These days a business can live and die by its website. If your online presence disappears in the middle of a major launch it can damage a brand irreparably.
This nightmare scenario occured the day after the Australia Day long weekend to a new business that was yet to sell its first product.
A niche soft-drink importer found that his website had been hijacked by hackers who demanded a ransom of $5,000 to restore it, the Sydney Morning Herald reported today.
The importer had been visiting hotels and retailers to sign distribution deals for a cola called Turn On. It took his US support team a week to resurrect the website and the downtime cost the importer tens of thousands of dollars in lost sales.
The example showed that no business is too small a target for cyber-criminals. Cloud security is often safer than computers in your office – for a longer explanation see today’s post, Why Your Systems Are Less Secure Than the Cloud.
BoxFreeIT asked Chris Gatford, director of security testing company Hack Labs, for his tips on how businesses can protect themselves against website extortion.
Cloud hosting: One of the most important lines of defence for your website is the administrator team of the company that hosts it. The software that runs your website (called a content management system, or CMS) needs to be constantly upgraded as older versions can carry security flaws. But how do you know if your web hosting company is patching your software for you?
“I wouldn’t rely on a small ISP down the road to take care of your website hosting for you. They make their money by having thousands of customers and doing as little as possible for them,” Gatford says.
Businesses should stick to the biggest hosting companies because they have more at stake if one of their sites is breached and will spend a lot of money on security to prevent this. Businesses should host their WordPress sites with WordPress.com, which updates and patches the website software for you, rather than host it themselves, for example.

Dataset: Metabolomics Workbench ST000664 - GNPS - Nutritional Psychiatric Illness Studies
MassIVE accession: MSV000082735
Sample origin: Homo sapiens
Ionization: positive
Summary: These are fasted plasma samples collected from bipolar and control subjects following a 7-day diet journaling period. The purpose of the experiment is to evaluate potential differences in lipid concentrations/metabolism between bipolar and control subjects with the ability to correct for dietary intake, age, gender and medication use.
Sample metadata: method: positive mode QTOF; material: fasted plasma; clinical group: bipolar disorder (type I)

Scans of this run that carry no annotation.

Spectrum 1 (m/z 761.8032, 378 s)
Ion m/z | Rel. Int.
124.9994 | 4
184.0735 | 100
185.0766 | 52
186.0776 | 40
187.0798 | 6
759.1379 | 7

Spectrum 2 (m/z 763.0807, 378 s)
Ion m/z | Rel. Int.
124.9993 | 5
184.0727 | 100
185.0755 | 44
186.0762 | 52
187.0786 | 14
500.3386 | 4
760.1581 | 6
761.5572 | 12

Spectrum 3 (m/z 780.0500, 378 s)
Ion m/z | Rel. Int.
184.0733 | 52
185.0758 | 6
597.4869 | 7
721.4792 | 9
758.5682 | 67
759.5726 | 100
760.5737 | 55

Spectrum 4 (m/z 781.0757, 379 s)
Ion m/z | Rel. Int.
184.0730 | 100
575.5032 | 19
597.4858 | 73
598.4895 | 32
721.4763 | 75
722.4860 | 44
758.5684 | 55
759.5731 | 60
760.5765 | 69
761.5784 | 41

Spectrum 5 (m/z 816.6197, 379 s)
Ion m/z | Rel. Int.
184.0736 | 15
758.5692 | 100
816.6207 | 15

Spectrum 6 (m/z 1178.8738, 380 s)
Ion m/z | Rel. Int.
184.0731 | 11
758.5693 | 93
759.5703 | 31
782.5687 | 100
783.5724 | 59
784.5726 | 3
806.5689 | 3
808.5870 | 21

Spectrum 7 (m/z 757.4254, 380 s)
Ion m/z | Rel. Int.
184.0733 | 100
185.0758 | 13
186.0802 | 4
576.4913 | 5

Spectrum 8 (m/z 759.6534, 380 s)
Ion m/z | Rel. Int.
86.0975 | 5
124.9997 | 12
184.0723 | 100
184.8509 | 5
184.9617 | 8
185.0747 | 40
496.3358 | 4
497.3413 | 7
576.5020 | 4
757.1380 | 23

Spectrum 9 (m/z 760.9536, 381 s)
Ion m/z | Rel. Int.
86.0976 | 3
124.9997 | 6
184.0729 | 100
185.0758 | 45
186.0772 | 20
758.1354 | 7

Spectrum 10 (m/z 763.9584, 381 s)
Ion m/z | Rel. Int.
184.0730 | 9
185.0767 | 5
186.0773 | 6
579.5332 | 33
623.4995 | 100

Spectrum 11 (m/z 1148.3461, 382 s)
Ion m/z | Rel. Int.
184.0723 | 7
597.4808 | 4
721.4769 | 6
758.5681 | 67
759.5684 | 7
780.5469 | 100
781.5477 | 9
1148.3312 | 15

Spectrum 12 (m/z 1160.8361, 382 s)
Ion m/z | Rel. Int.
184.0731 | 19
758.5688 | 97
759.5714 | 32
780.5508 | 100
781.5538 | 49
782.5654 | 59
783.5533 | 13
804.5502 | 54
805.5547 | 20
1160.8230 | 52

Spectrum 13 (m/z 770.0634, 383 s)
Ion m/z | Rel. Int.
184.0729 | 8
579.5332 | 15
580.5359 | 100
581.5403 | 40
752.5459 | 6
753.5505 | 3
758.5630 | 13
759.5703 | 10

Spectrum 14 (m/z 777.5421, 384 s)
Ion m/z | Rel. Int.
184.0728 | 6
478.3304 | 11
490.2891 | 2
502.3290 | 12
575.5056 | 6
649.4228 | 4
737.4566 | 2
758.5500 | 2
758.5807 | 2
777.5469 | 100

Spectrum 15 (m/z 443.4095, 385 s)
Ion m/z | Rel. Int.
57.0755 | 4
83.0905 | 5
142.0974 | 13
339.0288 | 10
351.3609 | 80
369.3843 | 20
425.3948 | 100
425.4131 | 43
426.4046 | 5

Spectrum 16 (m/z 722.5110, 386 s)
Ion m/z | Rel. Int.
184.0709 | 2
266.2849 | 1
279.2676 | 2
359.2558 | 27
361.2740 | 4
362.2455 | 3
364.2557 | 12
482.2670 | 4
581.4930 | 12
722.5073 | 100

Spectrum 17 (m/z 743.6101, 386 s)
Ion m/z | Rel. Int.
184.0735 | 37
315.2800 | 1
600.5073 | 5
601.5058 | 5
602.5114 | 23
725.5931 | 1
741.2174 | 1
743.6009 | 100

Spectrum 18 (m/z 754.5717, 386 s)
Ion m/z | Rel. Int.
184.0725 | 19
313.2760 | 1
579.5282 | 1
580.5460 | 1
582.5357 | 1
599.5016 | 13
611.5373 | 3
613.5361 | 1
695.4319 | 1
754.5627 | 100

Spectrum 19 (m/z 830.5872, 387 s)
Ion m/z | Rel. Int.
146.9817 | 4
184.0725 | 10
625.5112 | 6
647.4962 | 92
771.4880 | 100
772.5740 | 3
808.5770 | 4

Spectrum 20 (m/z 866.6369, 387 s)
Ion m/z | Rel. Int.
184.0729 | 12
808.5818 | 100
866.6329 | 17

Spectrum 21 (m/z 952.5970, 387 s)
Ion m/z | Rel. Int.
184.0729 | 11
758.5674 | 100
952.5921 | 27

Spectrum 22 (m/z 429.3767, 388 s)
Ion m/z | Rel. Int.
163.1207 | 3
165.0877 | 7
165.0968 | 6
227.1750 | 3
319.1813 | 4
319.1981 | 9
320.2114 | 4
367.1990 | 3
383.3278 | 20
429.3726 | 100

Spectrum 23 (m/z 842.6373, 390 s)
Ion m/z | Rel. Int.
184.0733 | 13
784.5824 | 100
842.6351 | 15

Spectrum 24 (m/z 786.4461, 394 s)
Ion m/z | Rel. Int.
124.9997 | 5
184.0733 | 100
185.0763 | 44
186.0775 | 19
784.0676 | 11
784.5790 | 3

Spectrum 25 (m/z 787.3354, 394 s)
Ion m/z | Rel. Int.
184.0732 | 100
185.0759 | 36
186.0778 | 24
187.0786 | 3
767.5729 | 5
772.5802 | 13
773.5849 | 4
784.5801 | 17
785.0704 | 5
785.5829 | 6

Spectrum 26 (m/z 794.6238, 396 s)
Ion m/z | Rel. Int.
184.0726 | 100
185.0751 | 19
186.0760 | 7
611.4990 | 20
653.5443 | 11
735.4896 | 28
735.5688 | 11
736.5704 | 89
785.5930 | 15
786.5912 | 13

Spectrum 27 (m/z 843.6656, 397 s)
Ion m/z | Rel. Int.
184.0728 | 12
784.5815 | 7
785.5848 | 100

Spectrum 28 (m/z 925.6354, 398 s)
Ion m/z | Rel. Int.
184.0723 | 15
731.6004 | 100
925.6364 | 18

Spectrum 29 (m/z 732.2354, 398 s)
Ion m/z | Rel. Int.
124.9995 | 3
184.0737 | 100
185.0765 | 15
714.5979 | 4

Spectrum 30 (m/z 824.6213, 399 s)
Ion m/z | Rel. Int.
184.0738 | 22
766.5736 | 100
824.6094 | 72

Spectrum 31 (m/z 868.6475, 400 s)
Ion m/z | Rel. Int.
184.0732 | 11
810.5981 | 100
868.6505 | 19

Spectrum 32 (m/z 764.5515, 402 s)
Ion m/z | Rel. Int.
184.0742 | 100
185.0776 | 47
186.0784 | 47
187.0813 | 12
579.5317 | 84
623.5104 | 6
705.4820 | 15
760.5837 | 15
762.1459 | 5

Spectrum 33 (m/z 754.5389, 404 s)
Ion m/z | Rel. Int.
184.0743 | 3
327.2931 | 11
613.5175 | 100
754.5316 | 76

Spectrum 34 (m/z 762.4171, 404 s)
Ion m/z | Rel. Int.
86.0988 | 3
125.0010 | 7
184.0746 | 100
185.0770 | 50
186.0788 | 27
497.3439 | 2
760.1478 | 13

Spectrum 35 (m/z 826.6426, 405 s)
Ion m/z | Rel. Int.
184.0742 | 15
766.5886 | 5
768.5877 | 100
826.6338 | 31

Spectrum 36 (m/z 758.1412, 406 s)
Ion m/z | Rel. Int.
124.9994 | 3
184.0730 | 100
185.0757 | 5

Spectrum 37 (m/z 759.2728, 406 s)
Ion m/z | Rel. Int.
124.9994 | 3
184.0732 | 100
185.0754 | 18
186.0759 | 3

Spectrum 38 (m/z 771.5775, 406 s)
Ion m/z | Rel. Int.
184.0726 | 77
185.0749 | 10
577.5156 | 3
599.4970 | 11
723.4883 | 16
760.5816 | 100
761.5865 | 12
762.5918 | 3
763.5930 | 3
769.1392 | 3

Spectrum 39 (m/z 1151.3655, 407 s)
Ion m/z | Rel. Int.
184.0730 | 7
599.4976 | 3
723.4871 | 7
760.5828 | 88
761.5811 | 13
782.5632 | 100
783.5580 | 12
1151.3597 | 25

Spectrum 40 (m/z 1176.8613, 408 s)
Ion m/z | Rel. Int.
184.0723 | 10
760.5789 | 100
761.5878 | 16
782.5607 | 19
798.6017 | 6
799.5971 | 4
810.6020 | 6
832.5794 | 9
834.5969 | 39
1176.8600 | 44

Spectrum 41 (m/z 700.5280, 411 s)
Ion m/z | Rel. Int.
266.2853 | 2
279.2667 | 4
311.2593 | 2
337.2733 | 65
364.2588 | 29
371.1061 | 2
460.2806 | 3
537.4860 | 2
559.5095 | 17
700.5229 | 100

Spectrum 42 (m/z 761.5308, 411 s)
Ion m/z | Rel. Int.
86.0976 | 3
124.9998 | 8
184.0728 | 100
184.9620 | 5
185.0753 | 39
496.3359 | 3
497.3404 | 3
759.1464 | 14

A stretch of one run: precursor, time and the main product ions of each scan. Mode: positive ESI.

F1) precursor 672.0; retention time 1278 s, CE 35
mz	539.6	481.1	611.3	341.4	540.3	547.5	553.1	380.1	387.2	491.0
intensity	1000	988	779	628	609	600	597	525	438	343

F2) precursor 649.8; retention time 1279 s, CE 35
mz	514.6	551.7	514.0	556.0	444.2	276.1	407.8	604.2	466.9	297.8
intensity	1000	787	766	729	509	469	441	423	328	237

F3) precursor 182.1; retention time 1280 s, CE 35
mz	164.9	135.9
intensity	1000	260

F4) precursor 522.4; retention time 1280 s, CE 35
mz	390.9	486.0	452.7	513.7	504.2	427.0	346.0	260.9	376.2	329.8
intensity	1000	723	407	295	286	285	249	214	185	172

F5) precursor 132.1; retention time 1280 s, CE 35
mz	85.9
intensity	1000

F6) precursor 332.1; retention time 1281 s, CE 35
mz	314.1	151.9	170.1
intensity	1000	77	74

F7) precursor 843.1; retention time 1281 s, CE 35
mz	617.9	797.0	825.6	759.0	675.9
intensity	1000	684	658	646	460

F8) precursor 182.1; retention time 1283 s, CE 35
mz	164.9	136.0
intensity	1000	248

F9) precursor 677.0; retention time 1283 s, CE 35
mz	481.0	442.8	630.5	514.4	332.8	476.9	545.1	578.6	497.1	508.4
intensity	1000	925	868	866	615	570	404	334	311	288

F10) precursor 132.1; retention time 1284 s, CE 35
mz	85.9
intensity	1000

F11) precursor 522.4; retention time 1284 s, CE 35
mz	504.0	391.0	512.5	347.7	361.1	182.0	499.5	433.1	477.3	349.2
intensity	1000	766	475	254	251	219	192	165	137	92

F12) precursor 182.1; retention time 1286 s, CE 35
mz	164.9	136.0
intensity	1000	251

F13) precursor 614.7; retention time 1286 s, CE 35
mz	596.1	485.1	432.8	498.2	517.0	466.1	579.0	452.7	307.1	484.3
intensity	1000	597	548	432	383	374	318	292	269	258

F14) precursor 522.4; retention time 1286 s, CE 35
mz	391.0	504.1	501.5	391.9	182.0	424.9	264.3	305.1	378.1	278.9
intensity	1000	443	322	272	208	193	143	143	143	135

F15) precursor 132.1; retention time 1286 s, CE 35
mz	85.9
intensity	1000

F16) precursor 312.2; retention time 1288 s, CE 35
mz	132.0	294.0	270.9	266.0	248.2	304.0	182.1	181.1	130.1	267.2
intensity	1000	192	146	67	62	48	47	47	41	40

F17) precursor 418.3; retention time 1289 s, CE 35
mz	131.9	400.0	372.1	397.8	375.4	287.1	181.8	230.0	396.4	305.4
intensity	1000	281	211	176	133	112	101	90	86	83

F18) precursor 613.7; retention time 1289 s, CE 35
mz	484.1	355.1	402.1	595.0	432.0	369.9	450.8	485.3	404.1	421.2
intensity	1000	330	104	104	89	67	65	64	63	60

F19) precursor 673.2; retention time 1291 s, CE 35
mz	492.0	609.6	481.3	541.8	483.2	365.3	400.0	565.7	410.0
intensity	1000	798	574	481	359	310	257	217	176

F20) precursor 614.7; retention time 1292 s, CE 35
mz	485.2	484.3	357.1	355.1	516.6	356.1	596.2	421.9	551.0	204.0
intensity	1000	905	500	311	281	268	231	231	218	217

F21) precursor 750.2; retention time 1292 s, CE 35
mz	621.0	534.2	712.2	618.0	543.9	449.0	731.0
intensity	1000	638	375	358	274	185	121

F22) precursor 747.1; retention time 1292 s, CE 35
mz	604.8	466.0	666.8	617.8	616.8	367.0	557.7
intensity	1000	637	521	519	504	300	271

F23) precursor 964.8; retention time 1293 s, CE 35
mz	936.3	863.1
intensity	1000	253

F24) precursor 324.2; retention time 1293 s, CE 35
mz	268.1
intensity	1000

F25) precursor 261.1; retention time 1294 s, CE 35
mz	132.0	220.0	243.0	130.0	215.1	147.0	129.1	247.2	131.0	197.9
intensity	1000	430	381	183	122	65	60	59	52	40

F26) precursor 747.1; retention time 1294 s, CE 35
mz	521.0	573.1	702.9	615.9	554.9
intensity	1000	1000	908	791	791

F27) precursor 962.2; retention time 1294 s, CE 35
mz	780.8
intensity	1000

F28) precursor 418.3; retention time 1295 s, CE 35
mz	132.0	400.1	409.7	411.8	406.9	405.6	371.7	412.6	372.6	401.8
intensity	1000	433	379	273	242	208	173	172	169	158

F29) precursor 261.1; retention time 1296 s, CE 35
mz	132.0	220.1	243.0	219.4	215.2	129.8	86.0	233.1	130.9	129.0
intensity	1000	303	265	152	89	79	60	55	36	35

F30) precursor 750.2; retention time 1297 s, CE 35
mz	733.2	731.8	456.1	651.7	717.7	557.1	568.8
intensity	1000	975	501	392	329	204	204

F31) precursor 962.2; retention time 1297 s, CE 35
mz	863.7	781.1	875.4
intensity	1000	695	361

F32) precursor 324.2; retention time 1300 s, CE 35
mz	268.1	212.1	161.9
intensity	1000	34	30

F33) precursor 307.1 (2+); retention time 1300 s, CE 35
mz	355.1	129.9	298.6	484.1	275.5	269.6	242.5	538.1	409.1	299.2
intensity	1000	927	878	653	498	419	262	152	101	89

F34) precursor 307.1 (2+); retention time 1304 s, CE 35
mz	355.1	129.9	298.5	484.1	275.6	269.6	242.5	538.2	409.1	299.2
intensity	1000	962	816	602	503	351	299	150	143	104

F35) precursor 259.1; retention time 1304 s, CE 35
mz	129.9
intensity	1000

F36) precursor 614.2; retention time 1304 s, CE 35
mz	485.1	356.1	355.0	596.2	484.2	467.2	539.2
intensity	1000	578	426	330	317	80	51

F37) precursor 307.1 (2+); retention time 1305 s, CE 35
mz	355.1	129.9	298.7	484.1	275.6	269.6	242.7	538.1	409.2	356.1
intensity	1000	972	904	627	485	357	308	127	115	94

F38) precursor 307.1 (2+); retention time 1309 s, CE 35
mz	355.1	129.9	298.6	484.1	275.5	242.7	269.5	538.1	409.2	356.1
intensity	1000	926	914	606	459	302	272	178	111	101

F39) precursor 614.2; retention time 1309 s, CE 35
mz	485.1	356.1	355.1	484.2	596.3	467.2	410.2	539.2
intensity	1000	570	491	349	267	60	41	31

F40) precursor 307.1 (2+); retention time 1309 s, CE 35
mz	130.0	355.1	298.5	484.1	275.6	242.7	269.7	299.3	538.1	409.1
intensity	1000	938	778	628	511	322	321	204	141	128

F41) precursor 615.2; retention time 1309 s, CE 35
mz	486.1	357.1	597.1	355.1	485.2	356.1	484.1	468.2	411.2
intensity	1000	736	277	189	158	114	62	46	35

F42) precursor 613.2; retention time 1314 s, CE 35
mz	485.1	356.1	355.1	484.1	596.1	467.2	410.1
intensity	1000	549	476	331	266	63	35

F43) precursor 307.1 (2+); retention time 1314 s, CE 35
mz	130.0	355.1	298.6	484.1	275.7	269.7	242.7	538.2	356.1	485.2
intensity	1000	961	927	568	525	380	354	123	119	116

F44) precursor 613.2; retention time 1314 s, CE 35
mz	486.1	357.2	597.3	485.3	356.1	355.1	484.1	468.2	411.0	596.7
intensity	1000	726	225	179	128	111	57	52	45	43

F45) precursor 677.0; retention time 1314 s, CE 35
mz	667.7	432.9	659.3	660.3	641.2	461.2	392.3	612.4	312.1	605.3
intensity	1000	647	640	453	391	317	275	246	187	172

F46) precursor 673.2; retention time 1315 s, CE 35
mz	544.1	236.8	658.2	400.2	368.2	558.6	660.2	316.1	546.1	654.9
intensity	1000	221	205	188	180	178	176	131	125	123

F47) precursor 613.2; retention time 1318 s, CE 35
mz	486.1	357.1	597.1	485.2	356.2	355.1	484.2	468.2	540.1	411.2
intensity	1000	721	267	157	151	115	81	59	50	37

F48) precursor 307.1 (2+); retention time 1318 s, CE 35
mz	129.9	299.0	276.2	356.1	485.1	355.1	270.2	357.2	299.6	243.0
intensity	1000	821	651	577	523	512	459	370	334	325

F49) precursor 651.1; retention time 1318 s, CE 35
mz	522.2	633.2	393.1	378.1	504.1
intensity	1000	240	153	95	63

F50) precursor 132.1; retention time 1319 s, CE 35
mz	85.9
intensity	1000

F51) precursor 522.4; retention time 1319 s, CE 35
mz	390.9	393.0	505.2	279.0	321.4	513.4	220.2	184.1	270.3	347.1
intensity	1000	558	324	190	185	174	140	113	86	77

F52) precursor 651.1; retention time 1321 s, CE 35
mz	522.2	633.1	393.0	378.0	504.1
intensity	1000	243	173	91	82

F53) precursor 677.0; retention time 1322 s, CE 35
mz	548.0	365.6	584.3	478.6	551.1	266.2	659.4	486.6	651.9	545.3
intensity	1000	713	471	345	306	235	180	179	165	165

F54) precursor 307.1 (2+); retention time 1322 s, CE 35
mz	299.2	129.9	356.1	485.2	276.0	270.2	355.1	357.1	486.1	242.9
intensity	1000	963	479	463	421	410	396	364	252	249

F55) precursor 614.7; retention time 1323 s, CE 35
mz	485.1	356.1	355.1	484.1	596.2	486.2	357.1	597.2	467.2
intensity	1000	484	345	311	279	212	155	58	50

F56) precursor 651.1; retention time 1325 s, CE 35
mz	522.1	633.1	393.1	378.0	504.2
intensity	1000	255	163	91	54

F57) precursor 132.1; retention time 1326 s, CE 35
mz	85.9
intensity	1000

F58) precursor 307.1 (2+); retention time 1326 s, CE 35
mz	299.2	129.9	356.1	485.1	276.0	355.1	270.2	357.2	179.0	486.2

Cloud backup: Businesses are notorious for botching their backups. Those that have a regular backup in place rarely test it. Gatford recommends a 3-2-1 backup plan – three copies of your data, on two types of media, and one copy stored offsite. A hosted website should be backed up to your office or even better to a cloud provider such as Amazon or Rackspace. An automated daily backup should be fairly painless for most businesses to set up.
Cloud email: Sending your email from your office server is a high-risk option. “Outsourcing your email to the cloud is an extremely effective mechanism” against hacking, Gatford says. Microsoft Office 365 or Google Apps include virus detection and spam filtering which traps emails containing malware before they hit your inbox. But don’t get lazy – turn on the additional security controls, Gatford says. Google Apps uses SMS-based passwords and extra passwords generated by your smartphone (called two-factor authentication) to tighten access.
Password managers: “Let’s face it, everyone chooses weak passwords,” Gatford says. But you don’t want a weak password guarding your website’s content management system (CMS) or web server. Gatford recommends using a password manager such as Last Pass (for teams) or 1Password (for individuals) to remember complex, unique passwords for each website and cloud application.
Image credit: InsureMeKevin